Everyone's favourite unorthodox journalist, Jack Parlabane, goes undercover to investigate the mysterious and lucrative world of alternative medicine: in particular the practice of homeopathy. Are there unexplained forces that can be harnessed to heal us, or is it all a load of sugar? Meanwhile a sinister tale of restorative justice and the occult takes an even darker turn; two body-snatchers find more than they bargained for when raiding a morgue; and a contract killer finds that fatherhood has sent him on the straight and narrow . . . sort of.
Reviewed on 23rd November 2012
Jaggy Splinters is a collection of short stories and other pieces by Christopher Brookmyre, one of my favourite authors, whose series of dark comedies has kept me entertained for many hours. This ebook is a bit of a mixed bag though, with some pieces better than others.
The first story, place b., is the best of the bunch, and is similar to Brookmyre's 'Attack of the Unsinkable Rubber Ducks', seeing his most frequent character, journalist Jack Parlabane, investigate homeopathy. In place it feels like a bit of a rant, but it's a story that's trying to tell a point and it's one well made, with the author's usual sense of humour and style intact. Parlabane reappears in one of the later stories, which reads like a discarded opening chapter from a novel, but is nonetheless a good stand alone tale.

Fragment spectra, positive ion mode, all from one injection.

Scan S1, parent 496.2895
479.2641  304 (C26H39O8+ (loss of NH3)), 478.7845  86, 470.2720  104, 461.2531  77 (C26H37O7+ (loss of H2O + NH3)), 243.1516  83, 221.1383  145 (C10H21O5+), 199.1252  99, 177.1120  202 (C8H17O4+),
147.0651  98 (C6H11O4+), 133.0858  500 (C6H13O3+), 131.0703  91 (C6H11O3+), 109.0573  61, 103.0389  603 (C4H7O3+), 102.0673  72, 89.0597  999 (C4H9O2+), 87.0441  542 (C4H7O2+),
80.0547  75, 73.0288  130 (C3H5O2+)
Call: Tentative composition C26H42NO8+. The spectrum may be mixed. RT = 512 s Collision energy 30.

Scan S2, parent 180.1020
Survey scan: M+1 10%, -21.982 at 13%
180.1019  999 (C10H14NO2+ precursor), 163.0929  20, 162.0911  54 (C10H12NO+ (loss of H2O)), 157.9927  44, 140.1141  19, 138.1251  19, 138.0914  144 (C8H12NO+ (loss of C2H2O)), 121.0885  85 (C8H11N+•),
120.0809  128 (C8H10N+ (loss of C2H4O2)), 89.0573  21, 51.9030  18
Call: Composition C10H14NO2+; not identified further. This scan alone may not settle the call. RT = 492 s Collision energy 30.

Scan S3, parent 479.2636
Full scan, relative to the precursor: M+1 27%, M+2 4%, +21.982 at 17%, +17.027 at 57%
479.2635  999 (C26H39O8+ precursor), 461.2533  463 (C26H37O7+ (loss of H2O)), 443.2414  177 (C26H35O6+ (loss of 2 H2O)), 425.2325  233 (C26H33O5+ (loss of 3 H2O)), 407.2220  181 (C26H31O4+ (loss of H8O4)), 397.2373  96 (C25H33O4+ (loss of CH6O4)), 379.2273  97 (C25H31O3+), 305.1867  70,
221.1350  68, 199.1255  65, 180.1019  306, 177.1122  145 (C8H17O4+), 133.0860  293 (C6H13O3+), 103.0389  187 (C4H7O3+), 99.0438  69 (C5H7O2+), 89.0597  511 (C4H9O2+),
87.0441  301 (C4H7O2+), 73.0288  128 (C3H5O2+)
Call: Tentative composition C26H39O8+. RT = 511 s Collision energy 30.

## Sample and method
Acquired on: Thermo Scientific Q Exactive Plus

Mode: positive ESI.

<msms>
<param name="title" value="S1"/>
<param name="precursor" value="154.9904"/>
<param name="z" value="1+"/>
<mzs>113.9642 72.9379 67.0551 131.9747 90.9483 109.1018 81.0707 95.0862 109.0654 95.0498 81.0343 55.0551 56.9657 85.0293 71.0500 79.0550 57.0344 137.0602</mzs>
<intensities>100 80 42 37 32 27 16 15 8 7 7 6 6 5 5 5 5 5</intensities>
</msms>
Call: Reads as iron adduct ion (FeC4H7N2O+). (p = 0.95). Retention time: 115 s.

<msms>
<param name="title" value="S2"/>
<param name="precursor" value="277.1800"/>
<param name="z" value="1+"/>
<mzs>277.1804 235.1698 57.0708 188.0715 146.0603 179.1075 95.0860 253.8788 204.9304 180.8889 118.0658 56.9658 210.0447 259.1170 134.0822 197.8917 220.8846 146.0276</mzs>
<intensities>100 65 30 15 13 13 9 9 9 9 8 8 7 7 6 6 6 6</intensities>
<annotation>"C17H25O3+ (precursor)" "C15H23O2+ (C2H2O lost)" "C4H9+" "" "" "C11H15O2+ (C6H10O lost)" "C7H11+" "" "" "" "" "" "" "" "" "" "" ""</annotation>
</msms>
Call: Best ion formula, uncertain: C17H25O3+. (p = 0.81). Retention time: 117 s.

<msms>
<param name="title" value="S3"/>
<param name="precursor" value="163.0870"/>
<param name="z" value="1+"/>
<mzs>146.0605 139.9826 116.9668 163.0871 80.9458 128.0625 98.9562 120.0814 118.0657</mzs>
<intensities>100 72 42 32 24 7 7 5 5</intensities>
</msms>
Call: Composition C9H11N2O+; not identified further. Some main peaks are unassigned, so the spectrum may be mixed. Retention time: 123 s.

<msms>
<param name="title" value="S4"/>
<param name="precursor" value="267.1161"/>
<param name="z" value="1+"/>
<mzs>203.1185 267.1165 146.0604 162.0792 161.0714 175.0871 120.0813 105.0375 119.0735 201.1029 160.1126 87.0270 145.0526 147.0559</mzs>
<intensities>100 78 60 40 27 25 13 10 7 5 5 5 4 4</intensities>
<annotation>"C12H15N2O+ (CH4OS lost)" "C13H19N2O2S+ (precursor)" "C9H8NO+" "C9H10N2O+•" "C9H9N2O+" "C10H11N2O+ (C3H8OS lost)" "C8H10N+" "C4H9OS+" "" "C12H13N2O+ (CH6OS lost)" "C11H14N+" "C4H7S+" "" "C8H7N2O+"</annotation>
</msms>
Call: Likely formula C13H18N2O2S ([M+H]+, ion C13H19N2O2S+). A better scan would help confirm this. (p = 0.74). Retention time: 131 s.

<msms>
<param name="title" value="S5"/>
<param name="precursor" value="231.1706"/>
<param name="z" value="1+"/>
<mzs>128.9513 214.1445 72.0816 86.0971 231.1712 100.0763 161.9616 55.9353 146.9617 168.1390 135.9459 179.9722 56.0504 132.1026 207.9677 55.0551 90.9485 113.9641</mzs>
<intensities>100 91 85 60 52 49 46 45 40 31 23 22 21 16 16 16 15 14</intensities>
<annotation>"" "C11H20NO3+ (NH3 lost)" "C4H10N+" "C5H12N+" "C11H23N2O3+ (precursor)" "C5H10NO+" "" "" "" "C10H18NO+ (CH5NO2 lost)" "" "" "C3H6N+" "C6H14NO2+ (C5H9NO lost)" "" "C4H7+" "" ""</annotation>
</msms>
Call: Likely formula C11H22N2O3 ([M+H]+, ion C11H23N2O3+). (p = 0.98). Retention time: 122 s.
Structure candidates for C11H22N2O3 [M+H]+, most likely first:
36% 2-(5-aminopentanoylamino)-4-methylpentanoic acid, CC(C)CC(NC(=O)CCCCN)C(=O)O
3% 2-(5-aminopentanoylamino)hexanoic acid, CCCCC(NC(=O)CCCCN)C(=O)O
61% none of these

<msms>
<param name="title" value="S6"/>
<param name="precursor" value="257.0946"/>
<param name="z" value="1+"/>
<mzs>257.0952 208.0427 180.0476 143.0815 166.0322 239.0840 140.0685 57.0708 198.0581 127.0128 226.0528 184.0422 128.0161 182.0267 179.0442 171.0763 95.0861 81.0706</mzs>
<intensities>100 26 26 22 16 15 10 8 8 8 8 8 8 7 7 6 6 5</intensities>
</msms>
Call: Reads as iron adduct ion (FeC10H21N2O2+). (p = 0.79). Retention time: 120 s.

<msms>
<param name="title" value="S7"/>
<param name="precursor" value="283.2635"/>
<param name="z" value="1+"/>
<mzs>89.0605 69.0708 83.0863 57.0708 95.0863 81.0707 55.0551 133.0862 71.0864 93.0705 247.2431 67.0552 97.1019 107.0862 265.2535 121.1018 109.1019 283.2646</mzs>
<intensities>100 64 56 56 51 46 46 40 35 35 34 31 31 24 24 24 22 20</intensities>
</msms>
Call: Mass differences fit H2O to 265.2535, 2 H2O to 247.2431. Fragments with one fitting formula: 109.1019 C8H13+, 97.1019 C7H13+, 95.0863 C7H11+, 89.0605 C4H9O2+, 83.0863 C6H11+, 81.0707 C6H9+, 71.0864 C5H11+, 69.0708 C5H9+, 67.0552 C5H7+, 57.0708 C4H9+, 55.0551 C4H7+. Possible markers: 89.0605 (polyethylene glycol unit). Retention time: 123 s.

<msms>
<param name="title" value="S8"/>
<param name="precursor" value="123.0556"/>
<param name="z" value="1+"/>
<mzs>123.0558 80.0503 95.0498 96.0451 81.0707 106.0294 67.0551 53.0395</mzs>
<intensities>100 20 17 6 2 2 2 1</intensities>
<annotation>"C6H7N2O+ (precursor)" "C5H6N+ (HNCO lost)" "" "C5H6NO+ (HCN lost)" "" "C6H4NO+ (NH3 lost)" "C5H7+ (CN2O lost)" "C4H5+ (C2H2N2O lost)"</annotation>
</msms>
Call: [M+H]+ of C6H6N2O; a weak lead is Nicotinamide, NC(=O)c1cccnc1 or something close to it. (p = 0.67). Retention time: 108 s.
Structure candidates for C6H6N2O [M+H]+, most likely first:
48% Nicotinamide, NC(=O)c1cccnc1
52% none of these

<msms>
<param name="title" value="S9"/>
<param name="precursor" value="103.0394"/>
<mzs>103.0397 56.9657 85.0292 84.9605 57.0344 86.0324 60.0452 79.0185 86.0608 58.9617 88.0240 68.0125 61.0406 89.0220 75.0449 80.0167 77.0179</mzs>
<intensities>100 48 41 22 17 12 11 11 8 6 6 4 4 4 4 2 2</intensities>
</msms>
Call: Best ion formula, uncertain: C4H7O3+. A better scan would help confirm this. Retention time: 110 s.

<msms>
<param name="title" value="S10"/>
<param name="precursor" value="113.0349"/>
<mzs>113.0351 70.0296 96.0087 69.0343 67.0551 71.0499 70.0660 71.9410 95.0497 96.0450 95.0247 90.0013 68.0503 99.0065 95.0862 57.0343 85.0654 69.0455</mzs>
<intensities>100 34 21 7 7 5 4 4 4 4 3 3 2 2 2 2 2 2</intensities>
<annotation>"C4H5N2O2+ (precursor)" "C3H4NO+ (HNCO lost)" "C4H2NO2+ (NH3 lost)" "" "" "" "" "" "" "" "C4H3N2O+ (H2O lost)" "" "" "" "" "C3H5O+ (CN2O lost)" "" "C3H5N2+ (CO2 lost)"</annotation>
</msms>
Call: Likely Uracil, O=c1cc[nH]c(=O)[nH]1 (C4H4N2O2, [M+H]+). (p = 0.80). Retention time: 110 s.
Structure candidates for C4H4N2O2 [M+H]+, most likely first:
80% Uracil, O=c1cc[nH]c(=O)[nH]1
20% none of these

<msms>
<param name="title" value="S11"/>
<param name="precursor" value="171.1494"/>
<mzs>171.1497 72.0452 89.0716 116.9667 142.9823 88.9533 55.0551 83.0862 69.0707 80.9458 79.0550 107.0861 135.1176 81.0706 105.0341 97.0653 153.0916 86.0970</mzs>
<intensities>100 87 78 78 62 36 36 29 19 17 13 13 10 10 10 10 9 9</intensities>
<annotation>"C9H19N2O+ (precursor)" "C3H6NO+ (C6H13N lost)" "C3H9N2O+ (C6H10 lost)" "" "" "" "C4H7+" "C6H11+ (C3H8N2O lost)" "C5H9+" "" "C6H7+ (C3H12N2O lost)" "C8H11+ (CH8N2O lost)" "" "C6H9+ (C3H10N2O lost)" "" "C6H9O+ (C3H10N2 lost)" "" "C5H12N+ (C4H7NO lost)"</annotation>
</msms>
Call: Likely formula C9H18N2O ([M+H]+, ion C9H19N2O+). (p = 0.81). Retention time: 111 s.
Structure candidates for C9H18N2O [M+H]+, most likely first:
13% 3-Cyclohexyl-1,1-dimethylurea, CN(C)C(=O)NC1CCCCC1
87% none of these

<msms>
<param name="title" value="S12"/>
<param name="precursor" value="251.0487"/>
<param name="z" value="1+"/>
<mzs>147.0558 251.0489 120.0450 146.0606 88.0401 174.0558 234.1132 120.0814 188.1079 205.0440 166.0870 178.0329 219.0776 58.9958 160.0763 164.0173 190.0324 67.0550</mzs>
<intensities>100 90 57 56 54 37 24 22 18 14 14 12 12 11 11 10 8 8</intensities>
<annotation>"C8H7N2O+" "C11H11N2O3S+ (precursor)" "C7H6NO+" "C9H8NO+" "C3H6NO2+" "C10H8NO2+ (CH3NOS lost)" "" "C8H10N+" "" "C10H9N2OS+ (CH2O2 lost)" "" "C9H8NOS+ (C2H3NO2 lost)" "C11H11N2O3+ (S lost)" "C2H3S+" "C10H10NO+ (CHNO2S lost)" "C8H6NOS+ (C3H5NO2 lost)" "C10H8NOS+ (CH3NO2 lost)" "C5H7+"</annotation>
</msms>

The final two pieces I've read before on the web - the first is another interesting short story about a character that could easily have retired from one of Brookmyre's novels. The second felt out of place - it's not really a story, just a piece of comic writing, and one that I didn't find that funny. Of the remaining two short stories, one is another good piece of dark comedy, but the other feels abrupt and the joke doesn't really work - there's no real connection to what's happening and the tale has no real point to it.
Overall, I'm torn - most of the content is excellent - pure Brookmyre genius, and worth the price alone for a little piece of his vision of the world - and the others aren't really weak enough to drag it down. A good quick fix of comic storytelling while I wait for Brookmyre's next novel to come out.